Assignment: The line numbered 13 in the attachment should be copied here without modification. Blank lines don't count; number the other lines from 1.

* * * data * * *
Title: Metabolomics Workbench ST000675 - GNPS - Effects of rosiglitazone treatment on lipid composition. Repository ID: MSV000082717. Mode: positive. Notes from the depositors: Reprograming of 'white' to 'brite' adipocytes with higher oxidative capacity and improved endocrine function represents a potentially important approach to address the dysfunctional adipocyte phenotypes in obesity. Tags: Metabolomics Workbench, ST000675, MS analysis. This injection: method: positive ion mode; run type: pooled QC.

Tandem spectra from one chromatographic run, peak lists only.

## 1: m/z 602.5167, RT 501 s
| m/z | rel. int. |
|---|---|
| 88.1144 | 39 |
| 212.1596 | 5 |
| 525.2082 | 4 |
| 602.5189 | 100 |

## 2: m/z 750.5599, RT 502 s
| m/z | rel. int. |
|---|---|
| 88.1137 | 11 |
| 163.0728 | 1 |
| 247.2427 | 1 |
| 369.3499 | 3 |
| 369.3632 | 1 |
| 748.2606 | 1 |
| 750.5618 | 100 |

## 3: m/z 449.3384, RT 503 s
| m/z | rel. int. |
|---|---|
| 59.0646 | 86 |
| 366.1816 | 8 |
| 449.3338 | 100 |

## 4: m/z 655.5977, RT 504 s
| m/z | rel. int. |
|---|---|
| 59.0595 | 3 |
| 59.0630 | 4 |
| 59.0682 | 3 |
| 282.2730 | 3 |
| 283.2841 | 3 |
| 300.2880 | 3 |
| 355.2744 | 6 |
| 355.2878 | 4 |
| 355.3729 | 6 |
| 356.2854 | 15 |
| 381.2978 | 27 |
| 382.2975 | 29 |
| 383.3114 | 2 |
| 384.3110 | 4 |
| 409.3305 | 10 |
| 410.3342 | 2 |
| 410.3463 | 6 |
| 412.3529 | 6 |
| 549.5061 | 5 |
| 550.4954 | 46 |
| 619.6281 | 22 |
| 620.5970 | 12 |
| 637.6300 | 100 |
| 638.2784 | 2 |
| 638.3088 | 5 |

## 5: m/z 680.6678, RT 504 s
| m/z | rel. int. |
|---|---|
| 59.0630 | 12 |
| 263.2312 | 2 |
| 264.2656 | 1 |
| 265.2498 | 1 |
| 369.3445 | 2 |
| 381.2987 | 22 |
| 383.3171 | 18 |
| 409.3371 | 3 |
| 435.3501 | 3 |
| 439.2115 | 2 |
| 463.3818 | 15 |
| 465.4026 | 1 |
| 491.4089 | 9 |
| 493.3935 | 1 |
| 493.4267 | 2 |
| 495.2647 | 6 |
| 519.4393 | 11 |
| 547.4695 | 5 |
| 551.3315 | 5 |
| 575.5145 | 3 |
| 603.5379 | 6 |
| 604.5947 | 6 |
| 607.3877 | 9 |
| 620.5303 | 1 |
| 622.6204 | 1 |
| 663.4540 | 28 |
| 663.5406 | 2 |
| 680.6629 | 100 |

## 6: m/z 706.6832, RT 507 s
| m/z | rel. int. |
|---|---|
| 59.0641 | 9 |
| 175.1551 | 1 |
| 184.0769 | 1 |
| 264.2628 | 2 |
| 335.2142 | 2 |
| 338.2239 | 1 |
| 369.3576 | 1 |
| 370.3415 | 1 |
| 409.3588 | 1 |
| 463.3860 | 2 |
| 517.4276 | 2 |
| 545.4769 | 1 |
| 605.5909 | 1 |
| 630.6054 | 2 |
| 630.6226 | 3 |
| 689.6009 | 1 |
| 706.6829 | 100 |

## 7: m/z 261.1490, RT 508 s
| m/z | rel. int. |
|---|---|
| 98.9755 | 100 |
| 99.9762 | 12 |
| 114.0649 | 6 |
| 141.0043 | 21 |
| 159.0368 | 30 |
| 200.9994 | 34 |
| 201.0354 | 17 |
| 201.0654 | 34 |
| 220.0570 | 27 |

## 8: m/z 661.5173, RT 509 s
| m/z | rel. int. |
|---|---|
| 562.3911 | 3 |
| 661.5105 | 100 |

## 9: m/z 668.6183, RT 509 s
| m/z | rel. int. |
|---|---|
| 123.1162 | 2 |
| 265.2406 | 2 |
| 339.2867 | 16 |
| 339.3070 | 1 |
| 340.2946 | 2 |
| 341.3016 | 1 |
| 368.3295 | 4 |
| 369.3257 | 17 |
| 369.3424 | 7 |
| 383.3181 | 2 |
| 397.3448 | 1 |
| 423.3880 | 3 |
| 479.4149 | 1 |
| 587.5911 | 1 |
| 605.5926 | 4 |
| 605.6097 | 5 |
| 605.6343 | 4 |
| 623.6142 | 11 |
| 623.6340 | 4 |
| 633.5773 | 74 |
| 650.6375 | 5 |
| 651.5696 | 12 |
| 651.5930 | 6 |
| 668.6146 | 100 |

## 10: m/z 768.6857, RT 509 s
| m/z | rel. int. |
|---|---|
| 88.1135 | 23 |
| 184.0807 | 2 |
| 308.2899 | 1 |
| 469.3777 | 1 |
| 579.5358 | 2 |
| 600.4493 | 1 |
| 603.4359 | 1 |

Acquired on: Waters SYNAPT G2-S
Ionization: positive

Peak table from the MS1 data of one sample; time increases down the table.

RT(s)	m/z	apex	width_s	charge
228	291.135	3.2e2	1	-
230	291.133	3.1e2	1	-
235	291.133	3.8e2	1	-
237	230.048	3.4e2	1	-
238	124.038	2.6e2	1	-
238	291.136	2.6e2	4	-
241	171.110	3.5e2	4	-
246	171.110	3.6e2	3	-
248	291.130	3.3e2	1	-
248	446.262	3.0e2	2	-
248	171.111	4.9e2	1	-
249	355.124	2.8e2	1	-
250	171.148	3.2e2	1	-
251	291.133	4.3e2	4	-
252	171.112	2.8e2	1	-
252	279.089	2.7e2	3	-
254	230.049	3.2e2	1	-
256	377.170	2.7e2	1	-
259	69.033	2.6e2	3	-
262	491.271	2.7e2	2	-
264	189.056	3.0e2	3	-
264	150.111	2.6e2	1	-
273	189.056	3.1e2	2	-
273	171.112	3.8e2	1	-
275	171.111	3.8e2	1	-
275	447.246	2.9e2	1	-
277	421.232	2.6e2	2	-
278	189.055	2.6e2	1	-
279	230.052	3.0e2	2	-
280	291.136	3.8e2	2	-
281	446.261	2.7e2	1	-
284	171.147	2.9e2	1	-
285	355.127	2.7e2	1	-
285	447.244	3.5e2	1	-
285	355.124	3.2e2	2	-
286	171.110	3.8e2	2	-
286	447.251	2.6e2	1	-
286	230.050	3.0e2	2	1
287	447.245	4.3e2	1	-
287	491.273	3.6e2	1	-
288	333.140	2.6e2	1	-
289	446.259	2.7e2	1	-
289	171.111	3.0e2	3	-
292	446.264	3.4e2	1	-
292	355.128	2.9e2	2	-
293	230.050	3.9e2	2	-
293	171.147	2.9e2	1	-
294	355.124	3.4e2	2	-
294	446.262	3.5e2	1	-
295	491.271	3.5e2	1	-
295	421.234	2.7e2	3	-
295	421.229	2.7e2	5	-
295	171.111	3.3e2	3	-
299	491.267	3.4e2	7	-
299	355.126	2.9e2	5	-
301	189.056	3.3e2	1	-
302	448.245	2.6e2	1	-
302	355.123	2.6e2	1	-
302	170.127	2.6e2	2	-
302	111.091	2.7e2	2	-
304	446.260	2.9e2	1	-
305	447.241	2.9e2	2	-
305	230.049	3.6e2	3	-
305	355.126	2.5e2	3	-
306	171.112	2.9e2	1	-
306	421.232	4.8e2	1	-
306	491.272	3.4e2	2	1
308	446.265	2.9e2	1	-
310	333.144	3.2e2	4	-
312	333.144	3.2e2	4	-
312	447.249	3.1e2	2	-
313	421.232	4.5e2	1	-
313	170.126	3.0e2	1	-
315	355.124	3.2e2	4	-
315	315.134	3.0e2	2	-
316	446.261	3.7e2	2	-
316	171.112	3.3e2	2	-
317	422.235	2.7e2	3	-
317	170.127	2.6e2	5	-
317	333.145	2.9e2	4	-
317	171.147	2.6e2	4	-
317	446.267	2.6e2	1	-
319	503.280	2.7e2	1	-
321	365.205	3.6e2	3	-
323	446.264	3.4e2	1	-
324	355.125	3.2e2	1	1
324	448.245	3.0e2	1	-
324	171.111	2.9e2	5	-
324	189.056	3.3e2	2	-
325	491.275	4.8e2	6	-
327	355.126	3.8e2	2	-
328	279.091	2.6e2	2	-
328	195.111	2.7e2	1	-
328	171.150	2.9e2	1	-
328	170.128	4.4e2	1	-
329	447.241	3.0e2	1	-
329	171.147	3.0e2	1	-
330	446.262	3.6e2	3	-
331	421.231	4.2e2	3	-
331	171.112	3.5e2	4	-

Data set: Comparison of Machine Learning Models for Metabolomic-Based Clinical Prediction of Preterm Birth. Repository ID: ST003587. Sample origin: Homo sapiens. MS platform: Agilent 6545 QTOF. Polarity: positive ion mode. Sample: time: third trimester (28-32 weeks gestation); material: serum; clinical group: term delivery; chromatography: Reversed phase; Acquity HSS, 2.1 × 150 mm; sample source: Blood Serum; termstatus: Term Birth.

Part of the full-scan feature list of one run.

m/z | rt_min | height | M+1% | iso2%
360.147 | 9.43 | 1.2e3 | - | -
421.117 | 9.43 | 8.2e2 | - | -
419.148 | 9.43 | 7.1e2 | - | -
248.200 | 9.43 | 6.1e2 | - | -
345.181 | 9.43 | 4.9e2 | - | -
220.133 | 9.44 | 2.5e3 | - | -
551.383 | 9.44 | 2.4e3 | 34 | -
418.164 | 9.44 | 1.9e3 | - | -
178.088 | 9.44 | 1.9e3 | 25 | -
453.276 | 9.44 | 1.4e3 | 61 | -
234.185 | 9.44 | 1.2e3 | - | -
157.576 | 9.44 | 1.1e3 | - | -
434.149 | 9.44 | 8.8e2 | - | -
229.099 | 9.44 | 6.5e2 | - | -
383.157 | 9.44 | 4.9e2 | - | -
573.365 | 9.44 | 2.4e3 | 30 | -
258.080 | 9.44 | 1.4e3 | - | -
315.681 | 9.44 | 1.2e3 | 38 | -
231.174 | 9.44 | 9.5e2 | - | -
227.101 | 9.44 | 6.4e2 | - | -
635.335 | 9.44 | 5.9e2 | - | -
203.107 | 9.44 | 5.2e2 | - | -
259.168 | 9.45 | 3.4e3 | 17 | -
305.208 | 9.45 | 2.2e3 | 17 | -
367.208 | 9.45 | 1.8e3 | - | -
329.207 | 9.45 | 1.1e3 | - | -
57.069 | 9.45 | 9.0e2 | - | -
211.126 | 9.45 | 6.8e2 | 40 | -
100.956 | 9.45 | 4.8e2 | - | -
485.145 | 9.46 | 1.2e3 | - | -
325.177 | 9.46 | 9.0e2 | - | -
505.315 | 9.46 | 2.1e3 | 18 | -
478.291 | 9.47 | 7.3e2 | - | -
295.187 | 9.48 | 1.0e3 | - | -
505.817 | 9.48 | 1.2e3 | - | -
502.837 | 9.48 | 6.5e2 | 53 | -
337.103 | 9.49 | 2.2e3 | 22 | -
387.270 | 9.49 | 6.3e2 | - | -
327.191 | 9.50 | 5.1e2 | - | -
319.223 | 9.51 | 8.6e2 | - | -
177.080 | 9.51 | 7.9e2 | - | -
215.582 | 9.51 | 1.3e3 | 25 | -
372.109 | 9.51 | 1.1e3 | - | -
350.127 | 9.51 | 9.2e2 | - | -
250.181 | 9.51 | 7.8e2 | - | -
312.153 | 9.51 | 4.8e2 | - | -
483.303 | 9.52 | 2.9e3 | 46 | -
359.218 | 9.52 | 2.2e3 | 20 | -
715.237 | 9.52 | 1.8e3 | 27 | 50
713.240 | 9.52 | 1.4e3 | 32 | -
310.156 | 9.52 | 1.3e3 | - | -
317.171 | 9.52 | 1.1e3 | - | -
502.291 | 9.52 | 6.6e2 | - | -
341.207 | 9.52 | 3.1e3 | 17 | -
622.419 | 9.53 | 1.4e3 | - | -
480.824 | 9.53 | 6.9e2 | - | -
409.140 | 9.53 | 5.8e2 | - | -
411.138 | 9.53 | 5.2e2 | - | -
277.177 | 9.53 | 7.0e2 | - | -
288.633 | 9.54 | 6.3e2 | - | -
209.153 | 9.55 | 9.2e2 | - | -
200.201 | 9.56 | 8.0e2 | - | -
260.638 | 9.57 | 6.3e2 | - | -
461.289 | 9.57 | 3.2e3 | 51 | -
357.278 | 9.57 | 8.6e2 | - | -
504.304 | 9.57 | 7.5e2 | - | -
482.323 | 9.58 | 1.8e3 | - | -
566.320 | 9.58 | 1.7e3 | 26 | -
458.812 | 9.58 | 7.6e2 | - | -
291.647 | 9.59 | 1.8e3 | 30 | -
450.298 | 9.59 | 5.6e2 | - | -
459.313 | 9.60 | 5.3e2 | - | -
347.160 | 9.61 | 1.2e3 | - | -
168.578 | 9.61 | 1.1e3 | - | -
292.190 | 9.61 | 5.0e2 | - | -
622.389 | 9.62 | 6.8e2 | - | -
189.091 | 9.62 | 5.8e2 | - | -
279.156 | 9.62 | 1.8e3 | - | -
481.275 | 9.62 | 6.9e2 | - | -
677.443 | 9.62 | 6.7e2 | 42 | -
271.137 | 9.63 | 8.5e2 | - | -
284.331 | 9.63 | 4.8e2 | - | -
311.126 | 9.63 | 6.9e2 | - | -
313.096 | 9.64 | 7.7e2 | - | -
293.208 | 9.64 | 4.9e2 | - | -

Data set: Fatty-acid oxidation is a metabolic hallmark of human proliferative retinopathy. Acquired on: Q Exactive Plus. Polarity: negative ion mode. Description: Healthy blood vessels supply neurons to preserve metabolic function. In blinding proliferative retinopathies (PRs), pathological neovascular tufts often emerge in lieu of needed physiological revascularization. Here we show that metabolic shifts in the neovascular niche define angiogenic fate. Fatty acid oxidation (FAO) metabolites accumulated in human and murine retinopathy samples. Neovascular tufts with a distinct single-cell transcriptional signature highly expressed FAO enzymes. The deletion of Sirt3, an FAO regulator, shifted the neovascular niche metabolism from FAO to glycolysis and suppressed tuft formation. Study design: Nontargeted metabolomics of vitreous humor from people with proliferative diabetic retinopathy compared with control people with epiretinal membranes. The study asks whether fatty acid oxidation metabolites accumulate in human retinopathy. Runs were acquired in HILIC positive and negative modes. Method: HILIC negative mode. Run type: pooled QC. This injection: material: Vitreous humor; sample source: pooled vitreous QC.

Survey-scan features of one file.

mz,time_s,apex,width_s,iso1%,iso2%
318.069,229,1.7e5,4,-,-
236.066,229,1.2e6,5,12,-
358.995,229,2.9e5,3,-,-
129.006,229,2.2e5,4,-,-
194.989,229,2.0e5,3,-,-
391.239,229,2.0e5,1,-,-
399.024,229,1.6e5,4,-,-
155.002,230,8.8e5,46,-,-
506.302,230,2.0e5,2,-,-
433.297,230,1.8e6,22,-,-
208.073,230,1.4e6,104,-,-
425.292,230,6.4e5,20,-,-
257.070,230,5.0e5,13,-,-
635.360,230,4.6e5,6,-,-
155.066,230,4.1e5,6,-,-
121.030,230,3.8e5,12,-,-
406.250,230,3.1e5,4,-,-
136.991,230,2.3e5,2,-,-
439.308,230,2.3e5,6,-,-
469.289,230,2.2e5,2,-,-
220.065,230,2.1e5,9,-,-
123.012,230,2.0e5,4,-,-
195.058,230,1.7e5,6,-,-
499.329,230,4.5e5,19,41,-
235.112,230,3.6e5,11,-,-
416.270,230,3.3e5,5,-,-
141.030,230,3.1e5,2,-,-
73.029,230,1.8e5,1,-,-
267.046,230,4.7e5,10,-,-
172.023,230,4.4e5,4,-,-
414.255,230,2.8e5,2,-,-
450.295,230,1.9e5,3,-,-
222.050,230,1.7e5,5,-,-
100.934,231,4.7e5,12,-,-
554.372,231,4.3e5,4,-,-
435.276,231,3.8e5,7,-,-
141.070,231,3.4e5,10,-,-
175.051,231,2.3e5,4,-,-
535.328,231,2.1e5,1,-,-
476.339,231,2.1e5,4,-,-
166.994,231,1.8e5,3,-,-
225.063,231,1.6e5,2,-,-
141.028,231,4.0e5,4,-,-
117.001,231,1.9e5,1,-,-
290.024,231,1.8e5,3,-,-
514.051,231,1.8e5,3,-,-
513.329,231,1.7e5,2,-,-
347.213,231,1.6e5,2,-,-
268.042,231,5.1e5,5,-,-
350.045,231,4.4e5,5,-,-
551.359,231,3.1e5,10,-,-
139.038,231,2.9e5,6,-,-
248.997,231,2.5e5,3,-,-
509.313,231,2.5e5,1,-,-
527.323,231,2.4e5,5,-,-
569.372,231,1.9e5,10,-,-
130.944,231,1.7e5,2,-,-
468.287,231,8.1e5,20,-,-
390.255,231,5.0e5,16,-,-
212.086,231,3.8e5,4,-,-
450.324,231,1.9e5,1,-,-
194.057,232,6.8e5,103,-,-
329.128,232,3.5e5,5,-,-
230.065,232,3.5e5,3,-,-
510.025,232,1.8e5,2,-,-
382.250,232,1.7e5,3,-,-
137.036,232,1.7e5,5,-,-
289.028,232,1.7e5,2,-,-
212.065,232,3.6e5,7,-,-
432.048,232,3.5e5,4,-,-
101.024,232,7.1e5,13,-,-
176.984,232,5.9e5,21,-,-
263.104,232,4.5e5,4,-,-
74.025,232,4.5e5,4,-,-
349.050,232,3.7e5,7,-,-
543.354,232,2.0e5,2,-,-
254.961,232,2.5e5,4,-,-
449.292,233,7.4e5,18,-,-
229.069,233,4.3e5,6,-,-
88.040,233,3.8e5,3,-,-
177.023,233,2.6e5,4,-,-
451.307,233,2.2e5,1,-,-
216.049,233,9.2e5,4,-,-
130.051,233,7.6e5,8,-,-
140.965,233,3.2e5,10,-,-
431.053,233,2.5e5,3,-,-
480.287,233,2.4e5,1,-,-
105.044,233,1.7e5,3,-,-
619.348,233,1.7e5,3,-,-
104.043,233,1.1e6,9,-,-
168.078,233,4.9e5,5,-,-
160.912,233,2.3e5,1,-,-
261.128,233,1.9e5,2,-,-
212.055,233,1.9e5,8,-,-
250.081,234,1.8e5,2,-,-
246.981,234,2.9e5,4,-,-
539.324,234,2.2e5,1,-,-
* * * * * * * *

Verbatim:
| 88.1137 | 11 |